EdiblesIn years past when people were buying marijuana from a local dealer who had little or zero understanding of the science behind the product he was selling, an acceptance of ignorance was pretty much universal. However, now that marijuana is rapidly becoming a heavily regulated and completely legal product used in some states for medical or recreational purposes, there is a lot of work to be done educating consumers and demystifying the nature of cannabis in all the forms it now comes to consumers.

Chief among these tasks is that of explaining the fundamental difference between ingesting edible marijuana products through your digestive system, as compared to inhaling smoke or vapor from marijuana buds via your cardio-pulmonary system. It should surprise no one that eating marijuana and having it digested in your stomach will lead to a much slower, more gradual, longer and in some cases more intense effect than inhaling the smoke or vapor into your lungs and having it rapidly enter your bloodstream. Strangely, many people completely overlook these simple facts and unfortunately some (including New York Times columnist Maureen Dowd) have been overcome by their own ignorance as they ingested far more marijuana than any experienced enthusiast would ever have attempted. In Ms. Dowd’s case she claims that she was hallucinating so strongly for eight hours that she “barely made it from the desk to the bed” in her hotel room during a visit to Colorado.

It is worth pointing out, that if Ms. Dowd attempted to drink 20 gallons of whole milk in one sitting she would also have felt pretty lousy as a result. Simply put, her much publicized problem stemmed from the quantity of the marijuana she ingested and her naiveté about proper usage of edibles.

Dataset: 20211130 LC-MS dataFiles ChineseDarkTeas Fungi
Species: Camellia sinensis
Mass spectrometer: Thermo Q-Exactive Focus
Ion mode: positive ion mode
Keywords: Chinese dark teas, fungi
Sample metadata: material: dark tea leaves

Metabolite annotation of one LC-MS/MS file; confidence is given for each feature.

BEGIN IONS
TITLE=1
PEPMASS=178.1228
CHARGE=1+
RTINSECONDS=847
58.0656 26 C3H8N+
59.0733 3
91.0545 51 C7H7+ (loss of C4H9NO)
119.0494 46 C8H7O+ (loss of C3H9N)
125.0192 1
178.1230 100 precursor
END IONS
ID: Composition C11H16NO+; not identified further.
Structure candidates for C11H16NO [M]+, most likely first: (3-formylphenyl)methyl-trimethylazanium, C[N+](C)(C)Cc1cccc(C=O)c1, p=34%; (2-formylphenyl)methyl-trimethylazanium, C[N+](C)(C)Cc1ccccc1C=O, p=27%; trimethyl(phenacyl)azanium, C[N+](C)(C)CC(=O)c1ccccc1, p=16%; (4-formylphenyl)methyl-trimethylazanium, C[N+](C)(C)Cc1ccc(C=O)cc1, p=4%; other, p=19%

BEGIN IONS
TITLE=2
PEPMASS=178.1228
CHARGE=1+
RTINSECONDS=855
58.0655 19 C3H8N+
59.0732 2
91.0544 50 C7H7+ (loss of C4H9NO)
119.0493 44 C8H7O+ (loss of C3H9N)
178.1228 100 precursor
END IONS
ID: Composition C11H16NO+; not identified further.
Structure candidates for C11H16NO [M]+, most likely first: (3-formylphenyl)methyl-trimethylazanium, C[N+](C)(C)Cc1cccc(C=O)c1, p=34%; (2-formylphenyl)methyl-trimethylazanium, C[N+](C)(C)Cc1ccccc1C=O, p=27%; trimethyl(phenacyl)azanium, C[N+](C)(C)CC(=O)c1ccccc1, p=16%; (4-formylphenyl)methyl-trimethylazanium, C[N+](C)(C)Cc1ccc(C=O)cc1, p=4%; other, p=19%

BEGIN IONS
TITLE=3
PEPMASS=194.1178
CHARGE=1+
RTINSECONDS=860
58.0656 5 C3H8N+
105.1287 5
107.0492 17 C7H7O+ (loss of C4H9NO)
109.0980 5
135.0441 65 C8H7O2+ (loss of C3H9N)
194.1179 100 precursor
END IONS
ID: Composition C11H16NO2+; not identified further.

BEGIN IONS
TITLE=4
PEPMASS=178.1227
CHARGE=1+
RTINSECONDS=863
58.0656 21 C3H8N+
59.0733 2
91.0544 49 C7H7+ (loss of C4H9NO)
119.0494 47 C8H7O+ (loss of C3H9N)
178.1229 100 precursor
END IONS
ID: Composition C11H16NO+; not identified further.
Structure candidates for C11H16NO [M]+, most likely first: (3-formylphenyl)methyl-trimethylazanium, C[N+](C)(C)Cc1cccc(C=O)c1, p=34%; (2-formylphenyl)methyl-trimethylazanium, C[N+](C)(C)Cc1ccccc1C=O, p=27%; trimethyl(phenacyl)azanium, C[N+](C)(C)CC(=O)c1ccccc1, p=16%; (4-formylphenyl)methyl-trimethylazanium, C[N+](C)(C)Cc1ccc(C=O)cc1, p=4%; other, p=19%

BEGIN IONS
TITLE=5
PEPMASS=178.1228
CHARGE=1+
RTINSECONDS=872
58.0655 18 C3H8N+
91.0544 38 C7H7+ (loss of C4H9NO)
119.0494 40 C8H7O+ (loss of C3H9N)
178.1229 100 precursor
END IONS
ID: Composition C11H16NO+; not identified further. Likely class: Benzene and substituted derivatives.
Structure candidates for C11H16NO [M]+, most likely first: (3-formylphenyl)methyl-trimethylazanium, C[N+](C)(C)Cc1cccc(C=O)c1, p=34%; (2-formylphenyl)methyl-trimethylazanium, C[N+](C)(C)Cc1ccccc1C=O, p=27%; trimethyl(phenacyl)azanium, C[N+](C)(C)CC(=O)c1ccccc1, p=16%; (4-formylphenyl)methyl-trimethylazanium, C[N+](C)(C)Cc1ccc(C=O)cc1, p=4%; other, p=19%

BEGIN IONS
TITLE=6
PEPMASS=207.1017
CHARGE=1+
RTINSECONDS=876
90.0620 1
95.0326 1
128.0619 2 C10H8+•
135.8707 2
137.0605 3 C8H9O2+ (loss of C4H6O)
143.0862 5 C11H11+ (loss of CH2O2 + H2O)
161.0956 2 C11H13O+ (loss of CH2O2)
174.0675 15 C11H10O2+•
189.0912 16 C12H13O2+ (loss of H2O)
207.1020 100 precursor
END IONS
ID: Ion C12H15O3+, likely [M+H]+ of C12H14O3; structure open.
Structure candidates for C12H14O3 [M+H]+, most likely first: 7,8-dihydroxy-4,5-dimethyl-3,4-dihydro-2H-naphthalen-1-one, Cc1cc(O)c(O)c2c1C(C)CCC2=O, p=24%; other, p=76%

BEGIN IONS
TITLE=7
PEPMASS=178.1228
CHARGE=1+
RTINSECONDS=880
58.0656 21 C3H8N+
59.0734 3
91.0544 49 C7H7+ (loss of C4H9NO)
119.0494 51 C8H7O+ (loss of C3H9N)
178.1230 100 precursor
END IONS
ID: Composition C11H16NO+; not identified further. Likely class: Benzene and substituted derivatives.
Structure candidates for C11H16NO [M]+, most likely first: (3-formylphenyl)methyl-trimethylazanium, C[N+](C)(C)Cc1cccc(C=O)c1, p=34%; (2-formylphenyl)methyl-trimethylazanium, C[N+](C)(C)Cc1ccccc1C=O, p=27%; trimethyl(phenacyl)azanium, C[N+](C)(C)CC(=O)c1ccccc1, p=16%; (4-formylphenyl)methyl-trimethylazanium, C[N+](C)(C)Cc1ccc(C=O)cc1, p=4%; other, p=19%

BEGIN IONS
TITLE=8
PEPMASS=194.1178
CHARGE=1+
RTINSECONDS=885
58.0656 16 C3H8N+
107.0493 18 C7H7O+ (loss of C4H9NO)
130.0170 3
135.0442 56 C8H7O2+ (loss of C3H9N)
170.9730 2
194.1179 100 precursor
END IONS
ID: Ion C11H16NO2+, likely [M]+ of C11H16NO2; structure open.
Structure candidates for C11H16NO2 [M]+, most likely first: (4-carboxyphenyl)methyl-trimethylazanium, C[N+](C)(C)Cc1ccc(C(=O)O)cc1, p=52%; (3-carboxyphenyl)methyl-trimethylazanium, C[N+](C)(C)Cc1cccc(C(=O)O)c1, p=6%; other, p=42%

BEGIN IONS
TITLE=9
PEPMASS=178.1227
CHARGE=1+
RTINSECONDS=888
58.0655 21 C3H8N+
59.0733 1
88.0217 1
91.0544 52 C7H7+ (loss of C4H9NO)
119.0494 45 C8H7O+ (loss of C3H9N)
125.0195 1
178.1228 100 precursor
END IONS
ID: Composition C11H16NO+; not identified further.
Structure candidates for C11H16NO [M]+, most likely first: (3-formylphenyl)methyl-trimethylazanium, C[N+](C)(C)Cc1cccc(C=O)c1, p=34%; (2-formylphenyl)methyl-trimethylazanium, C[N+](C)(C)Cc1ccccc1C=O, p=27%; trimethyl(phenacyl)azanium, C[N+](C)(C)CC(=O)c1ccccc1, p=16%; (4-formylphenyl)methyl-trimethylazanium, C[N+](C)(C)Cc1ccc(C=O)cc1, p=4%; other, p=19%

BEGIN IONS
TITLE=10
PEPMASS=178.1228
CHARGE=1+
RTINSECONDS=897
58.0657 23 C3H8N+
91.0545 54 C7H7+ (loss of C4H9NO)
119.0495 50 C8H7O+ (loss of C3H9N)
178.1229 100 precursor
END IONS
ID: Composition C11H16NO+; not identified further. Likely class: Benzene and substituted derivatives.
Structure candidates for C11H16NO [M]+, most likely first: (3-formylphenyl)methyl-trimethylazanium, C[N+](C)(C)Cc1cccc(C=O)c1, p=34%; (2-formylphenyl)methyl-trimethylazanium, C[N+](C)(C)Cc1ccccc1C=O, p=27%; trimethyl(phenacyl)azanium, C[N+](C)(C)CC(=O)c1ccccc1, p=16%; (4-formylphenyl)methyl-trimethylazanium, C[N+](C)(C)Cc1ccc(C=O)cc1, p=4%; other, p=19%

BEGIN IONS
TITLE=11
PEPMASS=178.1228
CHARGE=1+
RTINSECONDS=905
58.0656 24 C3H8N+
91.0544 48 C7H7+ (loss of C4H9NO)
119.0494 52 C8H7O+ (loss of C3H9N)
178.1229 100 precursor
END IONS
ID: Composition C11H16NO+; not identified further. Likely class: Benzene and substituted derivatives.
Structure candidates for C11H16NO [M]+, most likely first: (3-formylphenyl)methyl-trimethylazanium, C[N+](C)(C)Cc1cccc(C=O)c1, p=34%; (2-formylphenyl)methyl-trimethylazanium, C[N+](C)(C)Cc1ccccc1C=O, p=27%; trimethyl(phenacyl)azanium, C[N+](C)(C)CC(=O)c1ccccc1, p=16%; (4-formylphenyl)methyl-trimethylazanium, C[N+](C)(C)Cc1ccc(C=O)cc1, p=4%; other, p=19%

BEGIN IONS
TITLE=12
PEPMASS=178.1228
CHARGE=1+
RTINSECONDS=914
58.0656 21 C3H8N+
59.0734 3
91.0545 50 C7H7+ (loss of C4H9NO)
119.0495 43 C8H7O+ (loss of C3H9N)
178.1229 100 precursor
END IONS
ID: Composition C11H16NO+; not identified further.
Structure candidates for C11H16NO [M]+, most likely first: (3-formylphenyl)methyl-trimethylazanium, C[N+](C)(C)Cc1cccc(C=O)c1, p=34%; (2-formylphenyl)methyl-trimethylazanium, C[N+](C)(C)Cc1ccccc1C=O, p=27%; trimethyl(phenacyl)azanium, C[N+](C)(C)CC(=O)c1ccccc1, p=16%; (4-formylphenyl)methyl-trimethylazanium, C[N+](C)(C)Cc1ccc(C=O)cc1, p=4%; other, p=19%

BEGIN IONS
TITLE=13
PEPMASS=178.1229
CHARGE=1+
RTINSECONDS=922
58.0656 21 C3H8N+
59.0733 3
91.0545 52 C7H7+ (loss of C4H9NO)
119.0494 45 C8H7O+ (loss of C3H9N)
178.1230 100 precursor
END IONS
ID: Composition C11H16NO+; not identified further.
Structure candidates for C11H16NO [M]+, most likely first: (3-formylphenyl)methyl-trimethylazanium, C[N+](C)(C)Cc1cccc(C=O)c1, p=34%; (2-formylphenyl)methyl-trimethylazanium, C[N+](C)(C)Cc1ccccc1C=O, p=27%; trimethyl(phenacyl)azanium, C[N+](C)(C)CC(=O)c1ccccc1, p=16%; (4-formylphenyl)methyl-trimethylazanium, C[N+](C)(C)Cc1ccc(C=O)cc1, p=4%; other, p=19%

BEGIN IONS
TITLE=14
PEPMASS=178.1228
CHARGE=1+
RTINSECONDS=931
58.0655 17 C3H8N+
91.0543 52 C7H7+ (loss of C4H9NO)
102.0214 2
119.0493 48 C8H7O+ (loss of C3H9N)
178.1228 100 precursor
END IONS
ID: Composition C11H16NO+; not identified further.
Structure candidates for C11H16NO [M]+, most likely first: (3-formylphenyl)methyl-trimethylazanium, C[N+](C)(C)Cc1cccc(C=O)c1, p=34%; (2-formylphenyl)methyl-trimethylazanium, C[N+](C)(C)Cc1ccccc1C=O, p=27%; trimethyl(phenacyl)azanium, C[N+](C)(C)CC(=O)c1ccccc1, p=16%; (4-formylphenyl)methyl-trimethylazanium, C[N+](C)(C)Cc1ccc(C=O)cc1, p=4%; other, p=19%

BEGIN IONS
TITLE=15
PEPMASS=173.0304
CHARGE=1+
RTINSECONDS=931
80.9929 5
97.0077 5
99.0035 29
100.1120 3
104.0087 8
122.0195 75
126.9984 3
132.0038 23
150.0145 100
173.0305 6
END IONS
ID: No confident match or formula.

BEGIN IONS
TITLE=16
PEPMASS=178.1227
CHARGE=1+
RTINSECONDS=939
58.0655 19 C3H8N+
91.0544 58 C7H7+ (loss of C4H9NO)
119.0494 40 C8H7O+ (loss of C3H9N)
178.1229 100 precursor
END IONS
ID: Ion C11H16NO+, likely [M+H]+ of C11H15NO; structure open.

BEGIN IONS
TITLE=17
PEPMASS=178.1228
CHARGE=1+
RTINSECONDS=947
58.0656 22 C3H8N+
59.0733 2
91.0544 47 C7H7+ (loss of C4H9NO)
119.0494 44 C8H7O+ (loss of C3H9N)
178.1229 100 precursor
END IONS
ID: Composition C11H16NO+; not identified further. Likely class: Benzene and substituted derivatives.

Unlike smoking or vaping marijuana which has a nearly immediate impact, edibles can take anywhere from 30 minutes to 2 full hours for a person to feel their entire effect. As a novice this is important information that any legal marijuana dispensary or recreational weed store should make very clear to you at the time of purchase. The blindspot of some new marijuana consumers comes into view when they ingest one ‘piece’ of edible marijuana and do not feel an immediate high. Impatience should be avoided, because taking more before the first dose ‘kicks in’ can lead to a much stronger sensation than the one you wanted to achieve. As with anything you put in your body for the first time, always start very small, delay any increase in dosage and make sure that your increases are incremental. Once you become more experienced with a particular product and the way it affects your own body chemistry it becomes very easy to establish optimal portions.

Sensible regulations now require weed stores to print the TCH Percentage of any edible on a per serving basis alongside other facts published on the product packaging. We applaud these regulations because information is power and buyers have every right to know exactly what they are about to imbibe, ingest or inhale.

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